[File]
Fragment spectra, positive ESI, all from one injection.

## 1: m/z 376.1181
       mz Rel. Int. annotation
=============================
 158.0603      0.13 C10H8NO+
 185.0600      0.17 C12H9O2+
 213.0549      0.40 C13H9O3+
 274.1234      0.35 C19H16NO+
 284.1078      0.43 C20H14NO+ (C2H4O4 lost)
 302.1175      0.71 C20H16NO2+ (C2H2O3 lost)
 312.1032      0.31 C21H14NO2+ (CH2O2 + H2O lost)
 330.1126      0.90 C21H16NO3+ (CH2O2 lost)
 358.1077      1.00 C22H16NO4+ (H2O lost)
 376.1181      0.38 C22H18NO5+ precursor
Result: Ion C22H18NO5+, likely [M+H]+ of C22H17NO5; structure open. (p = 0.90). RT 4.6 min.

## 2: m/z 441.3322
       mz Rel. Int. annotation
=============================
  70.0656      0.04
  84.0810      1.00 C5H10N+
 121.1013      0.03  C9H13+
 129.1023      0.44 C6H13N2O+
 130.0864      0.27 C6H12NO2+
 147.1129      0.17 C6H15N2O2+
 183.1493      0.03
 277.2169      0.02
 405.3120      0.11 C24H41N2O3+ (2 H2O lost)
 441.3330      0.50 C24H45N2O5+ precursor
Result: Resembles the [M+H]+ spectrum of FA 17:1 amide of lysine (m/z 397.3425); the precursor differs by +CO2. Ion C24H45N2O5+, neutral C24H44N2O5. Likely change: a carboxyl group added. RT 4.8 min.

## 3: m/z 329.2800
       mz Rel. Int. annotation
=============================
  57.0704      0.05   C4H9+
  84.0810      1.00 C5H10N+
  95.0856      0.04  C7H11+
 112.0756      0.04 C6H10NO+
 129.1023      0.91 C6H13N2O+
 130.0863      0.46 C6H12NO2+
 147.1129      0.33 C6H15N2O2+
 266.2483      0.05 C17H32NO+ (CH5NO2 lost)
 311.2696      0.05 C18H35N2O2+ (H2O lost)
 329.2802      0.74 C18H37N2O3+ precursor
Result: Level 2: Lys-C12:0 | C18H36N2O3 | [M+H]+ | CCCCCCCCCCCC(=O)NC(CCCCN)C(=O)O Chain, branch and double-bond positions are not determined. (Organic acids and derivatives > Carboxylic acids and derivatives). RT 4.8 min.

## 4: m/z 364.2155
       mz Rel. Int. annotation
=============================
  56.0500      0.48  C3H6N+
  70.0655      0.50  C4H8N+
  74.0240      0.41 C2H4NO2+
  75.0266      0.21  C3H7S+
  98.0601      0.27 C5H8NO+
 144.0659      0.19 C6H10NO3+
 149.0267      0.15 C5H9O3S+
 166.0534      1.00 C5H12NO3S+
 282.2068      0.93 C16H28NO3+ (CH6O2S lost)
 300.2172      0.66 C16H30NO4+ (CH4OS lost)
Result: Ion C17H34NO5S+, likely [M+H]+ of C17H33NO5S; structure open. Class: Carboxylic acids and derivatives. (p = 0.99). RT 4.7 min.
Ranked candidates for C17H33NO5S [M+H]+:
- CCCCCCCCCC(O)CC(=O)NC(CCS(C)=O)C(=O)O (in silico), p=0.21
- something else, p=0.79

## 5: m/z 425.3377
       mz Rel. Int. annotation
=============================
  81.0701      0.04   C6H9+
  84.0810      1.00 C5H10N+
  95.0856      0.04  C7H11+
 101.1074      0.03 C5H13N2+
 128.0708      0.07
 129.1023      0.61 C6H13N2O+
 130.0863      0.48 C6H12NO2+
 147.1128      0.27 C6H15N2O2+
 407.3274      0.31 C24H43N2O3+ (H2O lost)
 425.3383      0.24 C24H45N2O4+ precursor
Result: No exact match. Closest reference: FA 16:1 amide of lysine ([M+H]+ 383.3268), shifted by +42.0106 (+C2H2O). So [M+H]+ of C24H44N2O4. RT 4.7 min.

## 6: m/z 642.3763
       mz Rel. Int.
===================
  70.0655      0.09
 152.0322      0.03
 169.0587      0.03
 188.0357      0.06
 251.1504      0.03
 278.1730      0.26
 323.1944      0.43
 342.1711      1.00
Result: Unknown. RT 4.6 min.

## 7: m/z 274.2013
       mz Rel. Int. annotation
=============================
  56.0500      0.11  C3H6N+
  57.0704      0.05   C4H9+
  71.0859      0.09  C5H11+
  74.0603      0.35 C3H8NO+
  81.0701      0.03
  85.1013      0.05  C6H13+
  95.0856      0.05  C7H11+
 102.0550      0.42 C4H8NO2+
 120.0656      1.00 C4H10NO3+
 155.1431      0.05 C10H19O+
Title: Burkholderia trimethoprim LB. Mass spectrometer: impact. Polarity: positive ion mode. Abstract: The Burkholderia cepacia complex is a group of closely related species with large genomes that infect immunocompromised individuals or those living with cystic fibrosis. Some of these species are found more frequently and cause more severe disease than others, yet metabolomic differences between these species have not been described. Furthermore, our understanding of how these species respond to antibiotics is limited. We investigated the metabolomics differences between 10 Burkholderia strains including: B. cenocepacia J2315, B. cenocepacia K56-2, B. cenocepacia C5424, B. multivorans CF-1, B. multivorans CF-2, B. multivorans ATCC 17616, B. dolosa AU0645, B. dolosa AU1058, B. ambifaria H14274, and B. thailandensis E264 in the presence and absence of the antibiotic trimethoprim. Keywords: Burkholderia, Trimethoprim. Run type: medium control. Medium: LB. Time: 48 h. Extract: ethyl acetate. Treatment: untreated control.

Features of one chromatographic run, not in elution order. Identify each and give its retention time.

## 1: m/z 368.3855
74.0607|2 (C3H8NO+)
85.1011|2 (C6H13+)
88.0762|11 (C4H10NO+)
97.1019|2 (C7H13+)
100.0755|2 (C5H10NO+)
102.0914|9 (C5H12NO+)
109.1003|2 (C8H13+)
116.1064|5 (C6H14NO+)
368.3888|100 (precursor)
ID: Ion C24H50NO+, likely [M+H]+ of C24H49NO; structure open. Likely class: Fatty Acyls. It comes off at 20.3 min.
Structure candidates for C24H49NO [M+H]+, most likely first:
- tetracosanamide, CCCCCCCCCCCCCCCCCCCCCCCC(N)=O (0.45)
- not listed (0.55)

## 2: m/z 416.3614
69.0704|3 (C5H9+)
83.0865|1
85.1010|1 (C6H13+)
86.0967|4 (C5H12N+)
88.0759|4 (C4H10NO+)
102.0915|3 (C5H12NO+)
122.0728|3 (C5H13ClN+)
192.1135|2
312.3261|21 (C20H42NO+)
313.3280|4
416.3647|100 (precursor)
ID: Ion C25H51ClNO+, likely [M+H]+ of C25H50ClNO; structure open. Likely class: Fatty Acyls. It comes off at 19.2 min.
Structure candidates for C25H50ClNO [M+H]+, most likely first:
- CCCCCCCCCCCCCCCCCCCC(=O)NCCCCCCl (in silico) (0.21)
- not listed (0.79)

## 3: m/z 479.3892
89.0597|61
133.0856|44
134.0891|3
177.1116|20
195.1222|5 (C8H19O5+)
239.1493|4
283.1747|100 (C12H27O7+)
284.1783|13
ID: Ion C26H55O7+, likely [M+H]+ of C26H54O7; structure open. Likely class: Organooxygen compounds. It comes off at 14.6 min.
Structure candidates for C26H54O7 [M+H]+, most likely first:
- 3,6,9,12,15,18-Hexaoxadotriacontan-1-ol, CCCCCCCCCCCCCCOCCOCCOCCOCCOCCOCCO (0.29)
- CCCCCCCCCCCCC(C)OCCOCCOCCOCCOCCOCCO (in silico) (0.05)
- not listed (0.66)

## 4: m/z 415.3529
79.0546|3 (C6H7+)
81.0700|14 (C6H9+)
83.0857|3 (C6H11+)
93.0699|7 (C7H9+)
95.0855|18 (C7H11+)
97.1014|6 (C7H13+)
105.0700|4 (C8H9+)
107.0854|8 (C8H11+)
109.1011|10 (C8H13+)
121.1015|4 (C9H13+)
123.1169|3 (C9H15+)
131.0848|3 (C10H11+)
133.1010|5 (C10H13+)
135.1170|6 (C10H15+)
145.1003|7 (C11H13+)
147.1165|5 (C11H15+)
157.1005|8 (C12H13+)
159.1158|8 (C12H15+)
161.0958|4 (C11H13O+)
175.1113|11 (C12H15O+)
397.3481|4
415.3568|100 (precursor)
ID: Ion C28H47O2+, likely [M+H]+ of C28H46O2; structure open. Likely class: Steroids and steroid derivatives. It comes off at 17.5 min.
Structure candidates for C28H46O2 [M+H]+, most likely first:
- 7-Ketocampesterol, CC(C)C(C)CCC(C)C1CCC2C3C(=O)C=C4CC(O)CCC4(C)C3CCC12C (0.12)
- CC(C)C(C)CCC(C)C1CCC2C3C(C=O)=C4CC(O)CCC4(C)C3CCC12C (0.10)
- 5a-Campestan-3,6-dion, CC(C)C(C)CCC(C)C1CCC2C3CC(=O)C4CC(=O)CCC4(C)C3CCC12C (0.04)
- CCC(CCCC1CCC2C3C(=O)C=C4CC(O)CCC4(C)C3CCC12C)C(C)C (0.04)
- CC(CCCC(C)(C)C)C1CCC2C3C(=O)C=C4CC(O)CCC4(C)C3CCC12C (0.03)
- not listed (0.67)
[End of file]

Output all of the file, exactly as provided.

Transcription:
Fragment spectra, positive ESI, all from one injection.

## 1: m/z 376.1181
       mz Rel. Int. annotation
=============================
 158.0603      0.13 C10H8NO+
 185.0600      0.17 C12H9O2+
 213.0549      0.40 C13H9O3+
 274.1234      0.35 C19H16NO+
 284.1078      0.43 C20H14NO+ (C2H4O4 lost)
 302.1175      0.71 C20H16NO2+ (C2H2O3 lost)
 312.1032      0.31 C21H14NO2+ (CH2O2 + H2O lost)
 330.1126      0.90 C21H16NO3+ (CH2O2 lost)
 358.1077      1.00 C22H16NO4+ (H2O lost)
 376.1181      0.38 C22H18NO5+ precursor
Result: Ion C22H18NO5+, likely [M+H]+ of C22H17NO5; structure open. (p = 0.90). RT 4.6 min.

## 2: m/z 441.3322
       mz Rel. Int. annotation
=============================
  70.0656      0.04
  84.0810      1.00 C5H10N+
 121.1013      0.03  C9H13+
 129.1023      0.44 C6H13N2O+
 130.0864      0.27 C6H12NO2+
 147.1129      0.17 C6H15N2O2+
 183.1493      0.03
 277.2169      0.02
 405.3120      0.11 C24H41N2O3+ (2 H2O lost)
 441.3330      0.50 C24H45N2O5+ precursor
Result: Resembles the [M+H]+ spectrum of FA 17:1 amide of lysine (m/z 397.3425); the precursor differs by +CO2. Ion C24H45N2O5+, neutral C24H44N2O5. Likely change: a carboxyl group added. RT 4.8 min.

## 3: m/z 329.2800
       mz Rel. Int. annotation
=============================
  57.0704      0.05   C4H9+
  84.0810      1.00 C5H10N+
  95.0856      0.04  C7H11+
 112.0756      0.04 C6H10NO+
 129.1023      0.91 C6H13N2O+
 130.0863      0.46 C6H12NO2+
 147.1129      0.33 C6H15N2O2+
 266.2483      0.05 C17H32NO+ (CH5NO2 lost)
 311.2696      0.05 C18H35N2O2+ (H2O lost)
 329.2802      0.74 C18H37N2O3+ precursor
Result: Level 2: Lys-C12:0 | C18H36N2O3 | [M+H]+ | CCCCCCCCCCCC(=O)NC(CCCCN)C(=O)O Chain, branch and double-bond positions are not determined. (Organic acids and derivatives > Carboxylic acids and derivatives). RT 4.8 min.

## 4: m/z 364.2155
       mz Rel. Int. annotation
=============================
  56.0500      0.48  C3H6N+
  70.0655      0.50  C4H8N+
  74.0240      0.41 C2H4NO2+
  75.0266      0.21  C3H7S+
  98.0601      0.27 C5H8NO+
 144.0659      0.19 C6H10NO3+
 149.0267      0.15 C5H9O3S+
 166.0534      1.00 C5H12NO3S+
 282.2068      0.93 C16H28NO3+ (CH6O2S lost)
 300.2172      0.66 C16H30NO4+ (CH4OS lost)
Result: Ion C17H34NO5S+, likely [M+H]+ of C17H33NO5S; structure open. Class: Carboxylic acids and derivatives. (p = 0.99). RT 4.7 min.
Ranked candidates for C17H33NO5S [M+H]+:
- CCCCCCCCCC(O)CC(=O)NC(CCS(C)=O)C(=O)O (in silico), p=0.21
- something else, p=0.79

## 5: m/z 425.3377
       mz Rel. Int. annotation
=============================
  81.0701      0.04   C6H9+
  84.0810      1.00 C5H10N+
  95.0856      0.04  C7H11+
 101.1074      0.03 C5H13N2+
 128.0708      0.07
 129.1023      0.61 C6H13N2O+
 130.0863      0.48 C6H12NO2+
 147.1128      0.27 C6H15N2O2+
 407.3274      0.31 C24H43N2O3+ (H2O lost)
 425.3383      0.24 C24H45N2O4+ precursor
Result: No exact match. Closest reference: FA 16:1 amide of lysine ([M+H]+ 383.3268), shifted by +42.0106 (+C2H2O). So [M+H]+ of C24H44N2O4. RT 4.7 min.

## 6: m/z 642.3763
       mz Rel. Int.
===================
  70.0655      0.09
 152.0322      0.03
 169.0587      0.03
 188.0357      0.06
 251.1504      0.03
 278.1730      0.26
 323.1944      0.43
 342.1711      1.00
Result: Unknown. RT 4.6 min.

## 7: m/z 274.2013
       mz Rel. Int. annotation
=============================
  56.0500      0.11  C3H6N+
  57.0704      0.05   C4H9+
  71.0859      0.09  C5H11+
  74.0603      0.35 C3H8NO+
  81.0701      0.03
  85.1013      0.05  C6H13+
  95.0856      0.05  C7H11+
 102.0550      0.42 C4H8NO2+
 120.0656      1.00 C4H10NO3+
 155.1431      0.05 C10H19O+
Title: Burkholderia trimethoprim LB. Mass spectrometer: impact. Polarity: positive ion mode. Abstract: The Burkholderia cepacia complex is a group of closely related species with large genomes that infect immunocompromised individuals or those living with cystic fibrosis. Some of these species are found more frequently and cause more severe disease than others, yet metabolomic differences between these species have not been described. Furthermore, our understanding of how these species respond to antibiotics is limited. We investigated the metabolomics differences between 10 Burkholderia strains including: B. cenocepacia J2315, B. cenocepacia K56-2, B. cenocepacia C5424, B. multivorans CF-1, B. multivorans CF-2, B. multivorans ATCC 17616, B. dolosa AU0645, B. dolosa AU1058, B. ambifaria H14274, and B. thailandensis E264 in the presence and absence of the antibiotic trimethoprim. Keywords: Burkholderia, Trimethoprim. Run type: medium control. Medium: LB. Time: 48 h. Extract: ethyl acetate. Treatment: untreated control.

Features of one chromatographic run, not in elution order. Identify each and give its retention time.

## 1: m/z 368.3855
74.0607|2 (C3H8NO+)
85.1011|2 (C6H13+)
88.0762|11 (C4H10NO+)
97.1019|2 (C7H13+)
100.0755|2 (C5H10NO+)
102.0914|9 (C5H12NO+)
109.1003|2 (C8H13+)
116.1064|5 (C6H14NO+)
368.3888|100 (precursor)
ID: Ion C24H50NO+, likely [M+H]+ of C24H49NO; structure open. Likely class: Fatty Acyls. It comes off at 20.3 min.
Structure candidates for C24H49NO [M+H]+, most likely first:
- tetracosanamide, CCCCCCCCCCCCCCCCCCCCCCCC(N)=O (0.45)
- not listed (0.55)

## 2: m/z 416.3614
69.0704|3 (C5H9+)
83.0865|1
85.1010|1 (C6H13+)
86.0967|4 (C5H12N+)
88.0759|4 (C4H10NO+)
102.0915|3 (C5H12NO+)
122.0728|3 (C5H13ClN+)
192.1135|2
312.3261|21 (C20H42NO+)
313.3280|4
416.3647|100 (precursor)
ID: Ion C25H51ClNO+, likely [M+H]+ of C25H50ClNO; structure open. Likely class: Fatty Acyls. It comes off at 19.2 min.
Structure candidates for C25H50ClNO [M+H]+, most likely first:
- CCCCCCCCCCCCCCCCCCCC(=O)NCCCCCCl (in silico) (0.21)
- not listed (0.79)

## 3: m/z 479.3892
89.0597|61
133.0856|44
134.0891|3
177.1116|20
195.1222|5 (C8H19O5+)
239.1493|4
283.1747|100 (C12H27O7+)
284.1783|13
ID: Ion C26H55O7+, likely [M+H]+ of C26H54O7; structure open. Likely class: Organooxygen compounds. It comes off at 14.6 min.
Structure candidates for C26H54O7 [M+H]+, most likely first:
- 3,6,9,12,15,18-Hexaoxadotriacontan-1-ol, CCCCCCCCCCCCCCOCCOCCOCCOCCOCCOCCO (0.29)
- CCCCCCCCCCCCC(C)OCCOCCOCCOCCOCCOCCO (in silico) (0.05)
- not listed (0.66)

## 4: m/z 415.3529
79.0546|3 (C6H7+)
81.0700|14 (C6H9+)
83.0857|3 (C6H11+)
93.0699|7 (C7H9+)
95.0855|18 (C7H11+)
97.1014|6 (C7H13+)
105.0700|4 (C8H9+)
107.0854|8 (C8H11+)
109.1011|10 (C8H13+)
121.1015|4 (C9H13+)
123.1169|3 (C9H15+)
131.0848|3 (C10H11+)
133.1010|5 (C10H13+)
135.1170|6 (C10H15+)
145.1003|7 (C11H13+)
147.1165|5 (C11H15+)
157.1005|8 (C12H13+)
159.1158|8 (C12H15+)
161.0958|4 (C11H13O+)
175.1113|11 (C12H15O+)
397.3481|4
415.3568|100 (precursor)
ID: Ion C28H47O2+, likely [M+H]+ of C28H46O2; structure open. Likely class: Steroids and steroid derivatives. It comes off at 17.5 min.
Structure candidates for C28H46O2 [M+H]+, most likely first:
- 7-Ketocampesterol, CC(C)C(C)CCC(C)C1CCC2C3C(=O)C=C4CC(O)CCC4(C)C3CCC12C (0.12)
- CC(C)C(C)CCC(C)C1CCC2C3C(C=O)=C4CC(O)CCC4(C)C3CCC12C (0.10)
- 5a-Campestan-3,6-dion, CC(C)C(C)CCC(C)C1CCC2C3CC(=O)C4CC(=O)CCC4(C)C3CCC12C (0.04)
- CCC(CCCC1CCC2C3C(=O)C=C4CC(O)CCC4(C)C3CCC12C)C(C)C (0.04)
- CC(CCCC(C)(C)C)C1CCC2C3C(=O)C=C4CC(O)CCC4(C)C3CCC12C (0.03)
- not listed (0.67)